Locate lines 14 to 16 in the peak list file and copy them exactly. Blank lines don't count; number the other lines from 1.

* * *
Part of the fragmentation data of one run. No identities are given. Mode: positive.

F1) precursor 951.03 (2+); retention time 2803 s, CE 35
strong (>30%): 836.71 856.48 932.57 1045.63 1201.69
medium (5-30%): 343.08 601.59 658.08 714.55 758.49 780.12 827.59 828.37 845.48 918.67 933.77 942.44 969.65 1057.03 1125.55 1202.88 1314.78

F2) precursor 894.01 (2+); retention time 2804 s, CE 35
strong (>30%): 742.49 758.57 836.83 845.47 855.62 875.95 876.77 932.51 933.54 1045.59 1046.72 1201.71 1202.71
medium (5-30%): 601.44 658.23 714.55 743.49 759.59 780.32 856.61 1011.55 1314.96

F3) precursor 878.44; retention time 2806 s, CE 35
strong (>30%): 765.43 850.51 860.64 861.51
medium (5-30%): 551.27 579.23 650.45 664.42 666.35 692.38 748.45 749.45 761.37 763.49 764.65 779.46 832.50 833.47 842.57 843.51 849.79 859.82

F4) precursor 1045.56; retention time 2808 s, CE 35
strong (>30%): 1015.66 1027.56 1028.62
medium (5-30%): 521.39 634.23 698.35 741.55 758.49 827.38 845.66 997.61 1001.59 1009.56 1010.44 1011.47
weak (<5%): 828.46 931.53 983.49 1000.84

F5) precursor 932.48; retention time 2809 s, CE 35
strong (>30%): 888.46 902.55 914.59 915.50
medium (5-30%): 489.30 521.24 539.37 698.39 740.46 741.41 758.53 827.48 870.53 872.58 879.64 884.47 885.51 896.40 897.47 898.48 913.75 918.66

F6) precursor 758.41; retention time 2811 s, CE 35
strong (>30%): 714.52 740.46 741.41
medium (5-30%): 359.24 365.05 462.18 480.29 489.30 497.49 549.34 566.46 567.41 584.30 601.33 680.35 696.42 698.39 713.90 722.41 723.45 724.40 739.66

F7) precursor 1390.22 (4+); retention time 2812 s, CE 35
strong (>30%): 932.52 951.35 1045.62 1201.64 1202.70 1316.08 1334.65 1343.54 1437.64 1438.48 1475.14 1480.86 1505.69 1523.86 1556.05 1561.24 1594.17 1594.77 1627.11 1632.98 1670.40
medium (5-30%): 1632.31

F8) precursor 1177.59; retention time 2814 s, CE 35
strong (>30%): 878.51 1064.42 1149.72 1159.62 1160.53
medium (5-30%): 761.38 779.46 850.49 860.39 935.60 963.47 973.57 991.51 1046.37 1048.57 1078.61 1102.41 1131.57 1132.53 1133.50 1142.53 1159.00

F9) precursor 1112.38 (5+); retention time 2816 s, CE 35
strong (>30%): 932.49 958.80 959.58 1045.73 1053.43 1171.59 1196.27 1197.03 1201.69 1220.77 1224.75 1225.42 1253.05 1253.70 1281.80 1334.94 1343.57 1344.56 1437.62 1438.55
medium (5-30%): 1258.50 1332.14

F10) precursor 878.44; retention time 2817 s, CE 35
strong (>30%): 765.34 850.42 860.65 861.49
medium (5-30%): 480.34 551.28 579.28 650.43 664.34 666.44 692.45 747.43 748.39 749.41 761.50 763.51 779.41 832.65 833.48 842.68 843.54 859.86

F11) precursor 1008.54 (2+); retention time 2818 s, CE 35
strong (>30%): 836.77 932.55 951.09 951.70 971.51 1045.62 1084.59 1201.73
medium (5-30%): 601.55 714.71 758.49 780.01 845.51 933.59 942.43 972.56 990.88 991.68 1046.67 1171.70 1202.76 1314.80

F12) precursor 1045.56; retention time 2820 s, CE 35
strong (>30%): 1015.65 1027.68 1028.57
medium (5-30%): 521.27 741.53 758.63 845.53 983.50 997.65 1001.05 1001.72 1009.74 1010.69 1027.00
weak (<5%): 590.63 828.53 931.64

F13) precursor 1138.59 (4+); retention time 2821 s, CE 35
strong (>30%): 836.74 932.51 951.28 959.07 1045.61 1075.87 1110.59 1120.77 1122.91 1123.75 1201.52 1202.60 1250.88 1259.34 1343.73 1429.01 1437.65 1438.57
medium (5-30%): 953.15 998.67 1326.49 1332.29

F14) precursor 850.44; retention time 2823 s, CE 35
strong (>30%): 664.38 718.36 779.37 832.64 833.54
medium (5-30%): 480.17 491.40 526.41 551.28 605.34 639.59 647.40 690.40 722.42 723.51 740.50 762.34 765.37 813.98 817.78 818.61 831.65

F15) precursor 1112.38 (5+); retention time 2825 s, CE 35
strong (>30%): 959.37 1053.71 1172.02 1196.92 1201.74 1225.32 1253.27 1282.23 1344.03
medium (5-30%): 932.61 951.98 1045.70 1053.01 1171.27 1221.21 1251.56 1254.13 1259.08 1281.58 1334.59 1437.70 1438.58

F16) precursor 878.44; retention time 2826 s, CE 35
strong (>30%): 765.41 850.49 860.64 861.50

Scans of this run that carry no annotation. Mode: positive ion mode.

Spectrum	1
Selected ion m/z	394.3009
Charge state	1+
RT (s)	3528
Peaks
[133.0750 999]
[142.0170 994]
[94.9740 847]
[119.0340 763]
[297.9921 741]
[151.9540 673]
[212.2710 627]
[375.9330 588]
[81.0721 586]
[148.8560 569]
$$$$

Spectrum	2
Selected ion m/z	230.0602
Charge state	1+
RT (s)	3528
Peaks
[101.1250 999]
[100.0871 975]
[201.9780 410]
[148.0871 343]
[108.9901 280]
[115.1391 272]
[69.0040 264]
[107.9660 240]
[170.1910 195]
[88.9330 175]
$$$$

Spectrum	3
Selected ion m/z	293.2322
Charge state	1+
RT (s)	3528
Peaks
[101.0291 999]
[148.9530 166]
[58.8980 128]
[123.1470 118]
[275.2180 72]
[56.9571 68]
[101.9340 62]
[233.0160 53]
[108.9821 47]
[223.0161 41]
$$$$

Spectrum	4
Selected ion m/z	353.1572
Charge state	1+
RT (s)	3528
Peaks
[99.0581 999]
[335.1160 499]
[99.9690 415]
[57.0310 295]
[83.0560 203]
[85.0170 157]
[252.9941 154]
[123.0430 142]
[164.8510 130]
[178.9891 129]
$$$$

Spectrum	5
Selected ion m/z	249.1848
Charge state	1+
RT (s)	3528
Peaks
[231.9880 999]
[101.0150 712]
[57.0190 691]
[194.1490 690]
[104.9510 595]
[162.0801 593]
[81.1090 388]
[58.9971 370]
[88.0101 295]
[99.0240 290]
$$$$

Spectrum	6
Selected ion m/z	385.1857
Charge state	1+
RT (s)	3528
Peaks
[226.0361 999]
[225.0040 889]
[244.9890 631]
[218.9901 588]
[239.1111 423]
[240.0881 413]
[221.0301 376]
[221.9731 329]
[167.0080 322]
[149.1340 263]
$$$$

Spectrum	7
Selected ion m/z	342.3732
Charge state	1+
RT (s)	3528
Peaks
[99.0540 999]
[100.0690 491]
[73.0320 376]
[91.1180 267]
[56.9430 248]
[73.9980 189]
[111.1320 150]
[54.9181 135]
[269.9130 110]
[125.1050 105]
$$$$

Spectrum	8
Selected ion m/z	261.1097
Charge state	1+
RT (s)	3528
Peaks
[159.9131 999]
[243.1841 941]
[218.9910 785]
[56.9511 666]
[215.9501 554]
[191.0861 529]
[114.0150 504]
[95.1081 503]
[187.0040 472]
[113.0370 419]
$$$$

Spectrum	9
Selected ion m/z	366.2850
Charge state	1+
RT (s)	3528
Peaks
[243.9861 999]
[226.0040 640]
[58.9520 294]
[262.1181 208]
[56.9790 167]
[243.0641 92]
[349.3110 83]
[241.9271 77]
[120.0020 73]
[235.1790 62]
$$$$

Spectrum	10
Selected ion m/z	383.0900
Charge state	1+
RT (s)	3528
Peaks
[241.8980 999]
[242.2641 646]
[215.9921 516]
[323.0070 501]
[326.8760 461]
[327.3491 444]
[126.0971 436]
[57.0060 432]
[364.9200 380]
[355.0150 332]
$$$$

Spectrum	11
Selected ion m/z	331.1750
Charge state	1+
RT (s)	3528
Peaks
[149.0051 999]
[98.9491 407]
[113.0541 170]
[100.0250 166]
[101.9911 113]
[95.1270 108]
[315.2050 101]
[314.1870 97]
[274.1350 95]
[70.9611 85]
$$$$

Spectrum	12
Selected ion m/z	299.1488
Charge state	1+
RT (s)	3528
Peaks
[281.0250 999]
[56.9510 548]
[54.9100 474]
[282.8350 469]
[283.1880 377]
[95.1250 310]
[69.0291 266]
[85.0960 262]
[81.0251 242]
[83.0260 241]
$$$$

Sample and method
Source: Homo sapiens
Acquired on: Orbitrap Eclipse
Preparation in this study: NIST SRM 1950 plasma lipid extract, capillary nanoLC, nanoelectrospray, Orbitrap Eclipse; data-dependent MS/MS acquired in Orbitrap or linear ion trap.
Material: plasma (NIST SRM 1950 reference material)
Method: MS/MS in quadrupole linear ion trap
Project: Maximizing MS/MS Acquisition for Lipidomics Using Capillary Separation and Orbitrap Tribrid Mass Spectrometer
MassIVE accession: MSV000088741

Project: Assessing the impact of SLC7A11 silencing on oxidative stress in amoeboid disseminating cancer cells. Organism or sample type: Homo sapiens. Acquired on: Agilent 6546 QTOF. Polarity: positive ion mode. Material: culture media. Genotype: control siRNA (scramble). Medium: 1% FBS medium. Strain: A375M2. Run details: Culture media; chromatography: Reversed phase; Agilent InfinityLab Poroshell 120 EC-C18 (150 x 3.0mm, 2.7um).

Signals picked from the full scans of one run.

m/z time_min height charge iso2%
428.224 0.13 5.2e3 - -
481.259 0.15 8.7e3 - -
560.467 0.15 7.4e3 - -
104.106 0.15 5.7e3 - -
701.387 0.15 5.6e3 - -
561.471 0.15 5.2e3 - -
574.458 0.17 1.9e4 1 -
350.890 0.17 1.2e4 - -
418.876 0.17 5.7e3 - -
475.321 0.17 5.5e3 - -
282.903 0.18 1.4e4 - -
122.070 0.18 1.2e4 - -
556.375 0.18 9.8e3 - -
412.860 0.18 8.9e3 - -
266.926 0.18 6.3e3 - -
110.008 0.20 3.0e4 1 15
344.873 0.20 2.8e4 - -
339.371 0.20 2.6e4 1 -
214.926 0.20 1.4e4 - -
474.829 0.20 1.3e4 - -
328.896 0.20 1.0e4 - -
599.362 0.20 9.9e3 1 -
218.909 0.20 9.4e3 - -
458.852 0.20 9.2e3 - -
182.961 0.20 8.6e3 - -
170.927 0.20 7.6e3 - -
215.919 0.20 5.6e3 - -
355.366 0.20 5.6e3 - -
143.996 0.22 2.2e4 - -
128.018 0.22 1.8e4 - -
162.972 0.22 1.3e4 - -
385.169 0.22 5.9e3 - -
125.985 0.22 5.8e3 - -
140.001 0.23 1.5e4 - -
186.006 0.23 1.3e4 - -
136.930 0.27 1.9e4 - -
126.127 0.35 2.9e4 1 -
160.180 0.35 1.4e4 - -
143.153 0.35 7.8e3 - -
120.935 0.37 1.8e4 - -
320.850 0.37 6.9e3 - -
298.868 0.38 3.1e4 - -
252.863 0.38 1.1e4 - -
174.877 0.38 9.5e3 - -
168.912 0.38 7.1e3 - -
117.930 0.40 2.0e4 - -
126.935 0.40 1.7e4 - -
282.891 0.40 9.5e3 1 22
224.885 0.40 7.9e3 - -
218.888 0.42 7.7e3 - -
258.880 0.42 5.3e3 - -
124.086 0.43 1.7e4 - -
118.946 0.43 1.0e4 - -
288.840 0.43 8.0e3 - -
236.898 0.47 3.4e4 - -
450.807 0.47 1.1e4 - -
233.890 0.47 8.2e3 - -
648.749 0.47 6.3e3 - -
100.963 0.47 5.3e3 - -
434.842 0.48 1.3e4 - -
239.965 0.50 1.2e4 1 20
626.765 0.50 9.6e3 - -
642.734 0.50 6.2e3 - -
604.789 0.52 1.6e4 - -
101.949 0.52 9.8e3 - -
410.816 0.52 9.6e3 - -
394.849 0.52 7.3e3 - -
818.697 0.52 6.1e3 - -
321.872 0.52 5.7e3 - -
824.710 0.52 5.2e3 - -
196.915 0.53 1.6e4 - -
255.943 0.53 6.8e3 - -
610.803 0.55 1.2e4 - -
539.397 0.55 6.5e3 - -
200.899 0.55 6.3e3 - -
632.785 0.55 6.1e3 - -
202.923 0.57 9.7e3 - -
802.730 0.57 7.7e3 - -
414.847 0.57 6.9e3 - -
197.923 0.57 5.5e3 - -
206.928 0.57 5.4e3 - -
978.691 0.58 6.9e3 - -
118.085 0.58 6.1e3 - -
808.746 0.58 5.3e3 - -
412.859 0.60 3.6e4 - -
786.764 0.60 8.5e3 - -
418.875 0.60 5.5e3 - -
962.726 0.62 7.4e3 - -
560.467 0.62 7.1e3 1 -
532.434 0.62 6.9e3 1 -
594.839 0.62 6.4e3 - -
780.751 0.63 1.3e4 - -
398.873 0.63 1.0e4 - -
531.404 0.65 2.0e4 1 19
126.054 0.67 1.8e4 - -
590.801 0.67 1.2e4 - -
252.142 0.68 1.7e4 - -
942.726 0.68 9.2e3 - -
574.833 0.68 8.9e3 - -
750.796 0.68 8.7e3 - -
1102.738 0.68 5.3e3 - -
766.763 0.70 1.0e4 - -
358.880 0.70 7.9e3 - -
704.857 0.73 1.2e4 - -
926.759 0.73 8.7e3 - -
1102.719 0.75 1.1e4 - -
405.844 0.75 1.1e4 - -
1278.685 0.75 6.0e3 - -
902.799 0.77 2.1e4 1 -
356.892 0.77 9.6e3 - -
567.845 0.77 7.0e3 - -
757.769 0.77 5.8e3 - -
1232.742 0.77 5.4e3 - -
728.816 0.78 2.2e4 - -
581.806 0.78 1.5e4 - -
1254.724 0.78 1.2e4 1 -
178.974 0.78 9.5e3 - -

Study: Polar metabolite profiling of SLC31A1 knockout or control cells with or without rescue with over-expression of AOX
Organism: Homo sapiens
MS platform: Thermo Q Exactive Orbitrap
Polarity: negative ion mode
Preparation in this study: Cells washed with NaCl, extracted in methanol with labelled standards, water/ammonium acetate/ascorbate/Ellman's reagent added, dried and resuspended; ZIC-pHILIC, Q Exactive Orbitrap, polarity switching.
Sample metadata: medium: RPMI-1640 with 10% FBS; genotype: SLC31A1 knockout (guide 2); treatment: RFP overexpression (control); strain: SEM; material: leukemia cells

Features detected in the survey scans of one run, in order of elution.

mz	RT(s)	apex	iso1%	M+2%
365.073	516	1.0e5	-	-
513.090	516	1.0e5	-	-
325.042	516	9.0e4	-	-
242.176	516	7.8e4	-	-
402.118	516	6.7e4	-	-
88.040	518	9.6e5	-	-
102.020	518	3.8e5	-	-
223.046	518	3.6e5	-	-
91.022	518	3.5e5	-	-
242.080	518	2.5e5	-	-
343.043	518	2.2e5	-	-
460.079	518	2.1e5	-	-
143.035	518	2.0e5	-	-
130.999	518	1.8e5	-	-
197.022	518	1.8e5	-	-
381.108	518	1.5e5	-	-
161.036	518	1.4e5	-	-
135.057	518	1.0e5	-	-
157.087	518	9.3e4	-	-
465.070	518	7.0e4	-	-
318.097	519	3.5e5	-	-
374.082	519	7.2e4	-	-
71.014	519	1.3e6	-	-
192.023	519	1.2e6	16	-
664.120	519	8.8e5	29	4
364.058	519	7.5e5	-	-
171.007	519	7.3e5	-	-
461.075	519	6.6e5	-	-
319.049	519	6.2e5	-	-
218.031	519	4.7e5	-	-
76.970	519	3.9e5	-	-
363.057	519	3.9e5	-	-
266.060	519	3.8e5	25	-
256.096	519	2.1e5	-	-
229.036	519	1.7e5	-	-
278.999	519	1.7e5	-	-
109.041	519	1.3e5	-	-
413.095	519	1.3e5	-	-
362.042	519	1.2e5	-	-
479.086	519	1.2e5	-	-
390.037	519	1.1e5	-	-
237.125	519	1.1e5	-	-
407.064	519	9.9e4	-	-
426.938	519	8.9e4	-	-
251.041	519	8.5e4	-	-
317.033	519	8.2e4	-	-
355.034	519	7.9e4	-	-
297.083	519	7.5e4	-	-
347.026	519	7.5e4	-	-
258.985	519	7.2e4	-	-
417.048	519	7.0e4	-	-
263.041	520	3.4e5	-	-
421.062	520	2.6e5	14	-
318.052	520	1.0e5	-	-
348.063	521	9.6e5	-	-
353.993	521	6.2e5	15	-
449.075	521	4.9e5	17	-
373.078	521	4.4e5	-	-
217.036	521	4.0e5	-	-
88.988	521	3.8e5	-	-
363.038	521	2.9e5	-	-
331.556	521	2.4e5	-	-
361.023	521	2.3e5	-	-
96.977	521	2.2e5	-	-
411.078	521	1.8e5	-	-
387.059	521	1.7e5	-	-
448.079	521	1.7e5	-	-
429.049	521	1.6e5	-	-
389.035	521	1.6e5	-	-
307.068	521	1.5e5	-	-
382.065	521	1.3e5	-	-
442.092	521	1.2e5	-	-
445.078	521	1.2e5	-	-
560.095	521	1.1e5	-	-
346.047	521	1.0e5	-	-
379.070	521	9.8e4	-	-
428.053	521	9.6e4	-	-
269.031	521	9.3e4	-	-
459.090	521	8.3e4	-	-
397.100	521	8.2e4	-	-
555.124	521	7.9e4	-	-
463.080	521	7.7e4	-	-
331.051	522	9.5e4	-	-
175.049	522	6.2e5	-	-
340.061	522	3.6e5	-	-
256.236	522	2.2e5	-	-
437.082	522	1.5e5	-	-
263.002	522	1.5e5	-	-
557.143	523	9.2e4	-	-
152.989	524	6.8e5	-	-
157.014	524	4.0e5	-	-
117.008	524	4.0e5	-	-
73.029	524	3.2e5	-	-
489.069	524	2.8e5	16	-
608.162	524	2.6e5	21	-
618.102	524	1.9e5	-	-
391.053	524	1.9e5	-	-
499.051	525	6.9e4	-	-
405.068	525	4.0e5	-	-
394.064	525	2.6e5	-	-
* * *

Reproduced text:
weak (<5%): 828.46 931.53 983.49 1000.84

F5) precursor 932.48; retention time 2809 s, CE 35
strong (>30%): 888.46 902.55 914.59 915.50